10 Ways We're Using Data to Fight Disease


5
Halting Drug Epidemics
A police officer holds bags of heroin confiscated as evidence in Gloucester, Massachusetts. In 2015,  Gloucester created the Angel Program, which directs addicts to treatment centers, instead of jailing them. The program has been copied by many police departments. John Moore/Getty Images
A police officer holds bags of heroin confiscated as evidence in Gloucester, Massachusetts. In 2015, Gloucester created the Angel Program, which directs addicts to treatment centers, instead of jailing them. The program has been copied by many police departments. John Moore/Getty Images

Drug use can ravage communities, just as many diseases do. The numbers of deaths from overdose in the United States are staggering – over 47,000 in 2014 alone [source: American Society of Addiction Medicine]. In fact, drug overdose is the leading cause of accidental death in the United States, and opioid addiction is driving the majority of deaths.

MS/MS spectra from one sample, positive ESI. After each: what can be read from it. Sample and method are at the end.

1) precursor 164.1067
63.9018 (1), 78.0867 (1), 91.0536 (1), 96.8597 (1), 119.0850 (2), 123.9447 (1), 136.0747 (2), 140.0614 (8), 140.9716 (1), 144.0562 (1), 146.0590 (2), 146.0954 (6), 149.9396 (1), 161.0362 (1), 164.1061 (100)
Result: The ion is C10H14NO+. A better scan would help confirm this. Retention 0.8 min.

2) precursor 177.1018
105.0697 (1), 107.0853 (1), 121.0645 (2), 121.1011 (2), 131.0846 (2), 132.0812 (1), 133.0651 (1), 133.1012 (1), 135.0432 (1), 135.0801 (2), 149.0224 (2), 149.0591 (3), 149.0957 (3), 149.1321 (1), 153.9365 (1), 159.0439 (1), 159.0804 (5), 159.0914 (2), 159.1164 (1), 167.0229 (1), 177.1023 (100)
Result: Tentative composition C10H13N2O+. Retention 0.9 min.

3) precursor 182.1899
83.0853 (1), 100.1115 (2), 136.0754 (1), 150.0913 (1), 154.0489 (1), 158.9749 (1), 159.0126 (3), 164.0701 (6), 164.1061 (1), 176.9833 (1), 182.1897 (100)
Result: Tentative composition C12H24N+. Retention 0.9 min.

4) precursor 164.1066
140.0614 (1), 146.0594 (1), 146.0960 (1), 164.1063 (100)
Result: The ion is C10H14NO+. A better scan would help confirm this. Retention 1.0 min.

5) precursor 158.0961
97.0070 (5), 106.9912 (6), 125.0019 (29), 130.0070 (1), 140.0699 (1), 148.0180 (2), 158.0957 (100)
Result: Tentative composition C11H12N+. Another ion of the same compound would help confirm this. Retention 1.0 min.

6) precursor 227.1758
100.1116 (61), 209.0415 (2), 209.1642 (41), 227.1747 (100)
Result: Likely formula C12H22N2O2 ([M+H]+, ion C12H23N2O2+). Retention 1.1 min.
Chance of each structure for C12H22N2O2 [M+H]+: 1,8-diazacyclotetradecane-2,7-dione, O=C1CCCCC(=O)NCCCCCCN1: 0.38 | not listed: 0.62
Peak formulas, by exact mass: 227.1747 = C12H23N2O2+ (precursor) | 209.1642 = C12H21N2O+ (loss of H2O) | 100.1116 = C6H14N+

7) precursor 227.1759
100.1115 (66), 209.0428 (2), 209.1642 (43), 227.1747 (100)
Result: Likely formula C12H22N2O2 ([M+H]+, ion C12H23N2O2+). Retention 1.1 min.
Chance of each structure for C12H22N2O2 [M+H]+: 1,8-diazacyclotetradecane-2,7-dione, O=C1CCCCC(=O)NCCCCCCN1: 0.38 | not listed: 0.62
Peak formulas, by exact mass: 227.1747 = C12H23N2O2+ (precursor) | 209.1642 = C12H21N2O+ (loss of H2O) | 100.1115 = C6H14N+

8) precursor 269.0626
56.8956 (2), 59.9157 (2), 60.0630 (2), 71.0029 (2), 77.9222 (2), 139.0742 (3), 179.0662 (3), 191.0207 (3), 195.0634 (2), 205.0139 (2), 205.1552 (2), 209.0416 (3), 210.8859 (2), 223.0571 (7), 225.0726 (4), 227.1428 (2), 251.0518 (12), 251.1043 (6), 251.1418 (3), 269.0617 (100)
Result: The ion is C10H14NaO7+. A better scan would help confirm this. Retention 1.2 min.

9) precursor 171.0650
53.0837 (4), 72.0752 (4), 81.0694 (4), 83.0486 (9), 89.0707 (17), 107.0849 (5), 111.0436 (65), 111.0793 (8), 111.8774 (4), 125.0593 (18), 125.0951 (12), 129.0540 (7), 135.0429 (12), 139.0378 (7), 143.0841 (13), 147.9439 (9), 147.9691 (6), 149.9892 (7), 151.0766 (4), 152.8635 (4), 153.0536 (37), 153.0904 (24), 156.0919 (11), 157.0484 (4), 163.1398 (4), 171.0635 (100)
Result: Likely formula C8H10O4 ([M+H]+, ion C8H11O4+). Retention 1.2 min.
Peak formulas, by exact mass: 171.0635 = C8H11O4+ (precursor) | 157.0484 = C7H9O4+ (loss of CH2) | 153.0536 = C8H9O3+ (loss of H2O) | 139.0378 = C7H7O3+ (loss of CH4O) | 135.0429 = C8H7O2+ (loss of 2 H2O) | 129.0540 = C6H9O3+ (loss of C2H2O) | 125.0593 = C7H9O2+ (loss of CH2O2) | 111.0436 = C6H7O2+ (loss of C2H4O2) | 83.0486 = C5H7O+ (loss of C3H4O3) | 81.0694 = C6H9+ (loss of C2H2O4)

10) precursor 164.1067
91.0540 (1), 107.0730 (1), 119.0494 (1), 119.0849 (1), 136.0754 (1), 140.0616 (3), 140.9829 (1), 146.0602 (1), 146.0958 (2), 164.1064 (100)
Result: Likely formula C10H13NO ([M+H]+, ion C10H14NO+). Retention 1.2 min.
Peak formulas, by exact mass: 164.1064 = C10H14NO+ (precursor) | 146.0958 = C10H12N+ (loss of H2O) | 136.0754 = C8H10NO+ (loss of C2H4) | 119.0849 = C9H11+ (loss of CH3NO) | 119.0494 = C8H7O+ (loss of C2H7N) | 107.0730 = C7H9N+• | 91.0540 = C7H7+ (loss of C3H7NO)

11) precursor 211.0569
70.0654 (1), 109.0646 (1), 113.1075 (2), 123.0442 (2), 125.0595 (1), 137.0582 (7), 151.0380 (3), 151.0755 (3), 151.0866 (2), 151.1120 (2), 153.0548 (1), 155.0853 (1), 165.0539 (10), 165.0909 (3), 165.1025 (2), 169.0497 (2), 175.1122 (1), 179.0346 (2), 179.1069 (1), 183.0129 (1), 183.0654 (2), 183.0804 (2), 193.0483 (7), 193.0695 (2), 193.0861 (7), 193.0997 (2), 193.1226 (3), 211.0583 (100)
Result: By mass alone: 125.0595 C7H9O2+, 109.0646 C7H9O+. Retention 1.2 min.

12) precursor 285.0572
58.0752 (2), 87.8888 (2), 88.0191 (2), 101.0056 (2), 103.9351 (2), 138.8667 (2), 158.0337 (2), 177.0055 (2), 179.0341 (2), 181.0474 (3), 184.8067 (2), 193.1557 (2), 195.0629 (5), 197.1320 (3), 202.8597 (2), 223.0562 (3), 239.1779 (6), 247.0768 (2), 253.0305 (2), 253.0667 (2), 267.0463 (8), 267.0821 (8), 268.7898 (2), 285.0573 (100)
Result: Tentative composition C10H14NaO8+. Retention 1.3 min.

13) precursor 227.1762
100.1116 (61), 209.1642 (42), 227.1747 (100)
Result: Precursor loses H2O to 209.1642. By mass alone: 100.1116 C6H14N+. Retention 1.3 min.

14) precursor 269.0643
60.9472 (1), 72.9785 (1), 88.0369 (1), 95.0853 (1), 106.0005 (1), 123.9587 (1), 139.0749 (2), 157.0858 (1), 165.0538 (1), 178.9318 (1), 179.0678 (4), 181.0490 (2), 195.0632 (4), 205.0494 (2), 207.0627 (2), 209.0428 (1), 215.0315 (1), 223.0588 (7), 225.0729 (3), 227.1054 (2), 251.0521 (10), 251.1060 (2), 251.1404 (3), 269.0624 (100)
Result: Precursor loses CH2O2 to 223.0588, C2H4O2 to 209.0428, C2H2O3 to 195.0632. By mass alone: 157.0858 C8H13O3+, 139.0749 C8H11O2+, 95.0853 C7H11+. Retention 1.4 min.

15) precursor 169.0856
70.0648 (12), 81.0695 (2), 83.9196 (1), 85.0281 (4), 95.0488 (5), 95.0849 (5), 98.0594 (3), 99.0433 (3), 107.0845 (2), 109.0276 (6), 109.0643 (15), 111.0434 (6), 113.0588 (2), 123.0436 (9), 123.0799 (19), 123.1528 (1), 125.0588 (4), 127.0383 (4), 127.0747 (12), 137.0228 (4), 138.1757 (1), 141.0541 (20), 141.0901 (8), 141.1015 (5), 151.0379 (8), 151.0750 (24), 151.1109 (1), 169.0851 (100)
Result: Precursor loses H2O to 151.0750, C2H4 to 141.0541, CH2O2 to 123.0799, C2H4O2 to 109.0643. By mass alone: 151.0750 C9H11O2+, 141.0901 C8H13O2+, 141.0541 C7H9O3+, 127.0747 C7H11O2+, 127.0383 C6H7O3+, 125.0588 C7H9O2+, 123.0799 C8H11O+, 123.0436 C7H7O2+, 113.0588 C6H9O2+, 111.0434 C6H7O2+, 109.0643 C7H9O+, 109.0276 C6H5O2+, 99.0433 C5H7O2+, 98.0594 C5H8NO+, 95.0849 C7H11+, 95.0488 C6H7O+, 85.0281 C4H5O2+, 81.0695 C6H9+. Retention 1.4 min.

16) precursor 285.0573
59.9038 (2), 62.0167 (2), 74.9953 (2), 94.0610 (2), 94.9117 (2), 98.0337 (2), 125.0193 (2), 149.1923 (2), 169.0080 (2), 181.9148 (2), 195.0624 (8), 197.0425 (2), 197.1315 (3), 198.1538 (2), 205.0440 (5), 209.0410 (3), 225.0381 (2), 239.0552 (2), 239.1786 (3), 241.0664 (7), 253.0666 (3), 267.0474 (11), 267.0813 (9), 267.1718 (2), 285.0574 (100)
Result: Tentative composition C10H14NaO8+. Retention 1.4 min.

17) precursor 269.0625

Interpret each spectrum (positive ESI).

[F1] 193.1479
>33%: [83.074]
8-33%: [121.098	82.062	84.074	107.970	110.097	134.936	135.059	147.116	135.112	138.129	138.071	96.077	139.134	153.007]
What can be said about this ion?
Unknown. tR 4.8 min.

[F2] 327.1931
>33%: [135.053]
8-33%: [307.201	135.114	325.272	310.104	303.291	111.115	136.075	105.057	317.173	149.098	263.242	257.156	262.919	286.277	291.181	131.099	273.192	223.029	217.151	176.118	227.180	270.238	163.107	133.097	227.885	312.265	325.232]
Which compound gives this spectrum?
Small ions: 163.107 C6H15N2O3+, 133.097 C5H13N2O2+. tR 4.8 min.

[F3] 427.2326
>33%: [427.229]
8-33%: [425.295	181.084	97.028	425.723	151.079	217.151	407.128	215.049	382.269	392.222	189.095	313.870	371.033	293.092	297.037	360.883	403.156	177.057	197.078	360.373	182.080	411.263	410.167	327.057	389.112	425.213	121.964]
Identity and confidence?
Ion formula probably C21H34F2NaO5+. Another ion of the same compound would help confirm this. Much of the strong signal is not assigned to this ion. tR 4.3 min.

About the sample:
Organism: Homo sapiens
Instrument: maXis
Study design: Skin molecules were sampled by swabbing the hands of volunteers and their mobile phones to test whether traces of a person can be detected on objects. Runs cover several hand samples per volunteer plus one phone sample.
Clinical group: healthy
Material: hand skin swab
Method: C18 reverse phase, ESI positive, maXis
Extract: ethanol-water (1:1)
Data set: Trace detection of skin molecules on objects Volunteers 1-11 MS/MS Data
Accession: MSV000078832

Tracking mortality data in different communities can give health care providers, governments and community activists a solid sense of how drugs might be influencing a particular region. Based on this data, they could know where particularly lethal strains of drugs might be infiltrating towns and use government action to stop the spread. Finding out more about where people are dying from overdoses can clue governments in to which communities need interventions, such as rehabilitation services or doctors to provide harm reduction strategies.

This type of strategy has helped many rural communities take action against the opioid epidemic, leading to very positive results. Several rural areas in the U.S. have followed the rehabilitation strategies set forth by the Gloucester, Massachusetts Police Department that, in just one year, led to more than 400 patients being referred to treatment and overnight incarceration costs dropping 75 percent. For instance, anyone with an addiction can walk into the police department and staff on hand will help get them into a treatment program [source: Toliver].

Finally, having drug-related mortality data in hand has led the Centers for Disease Control and Prevention to come up with guidelines for physicians on opioid prescription practices [source: Gaglioti]. Not only does the data help fight the epidemic, but it also gets at the root of the problem and can stop substance abuse before it takes hold.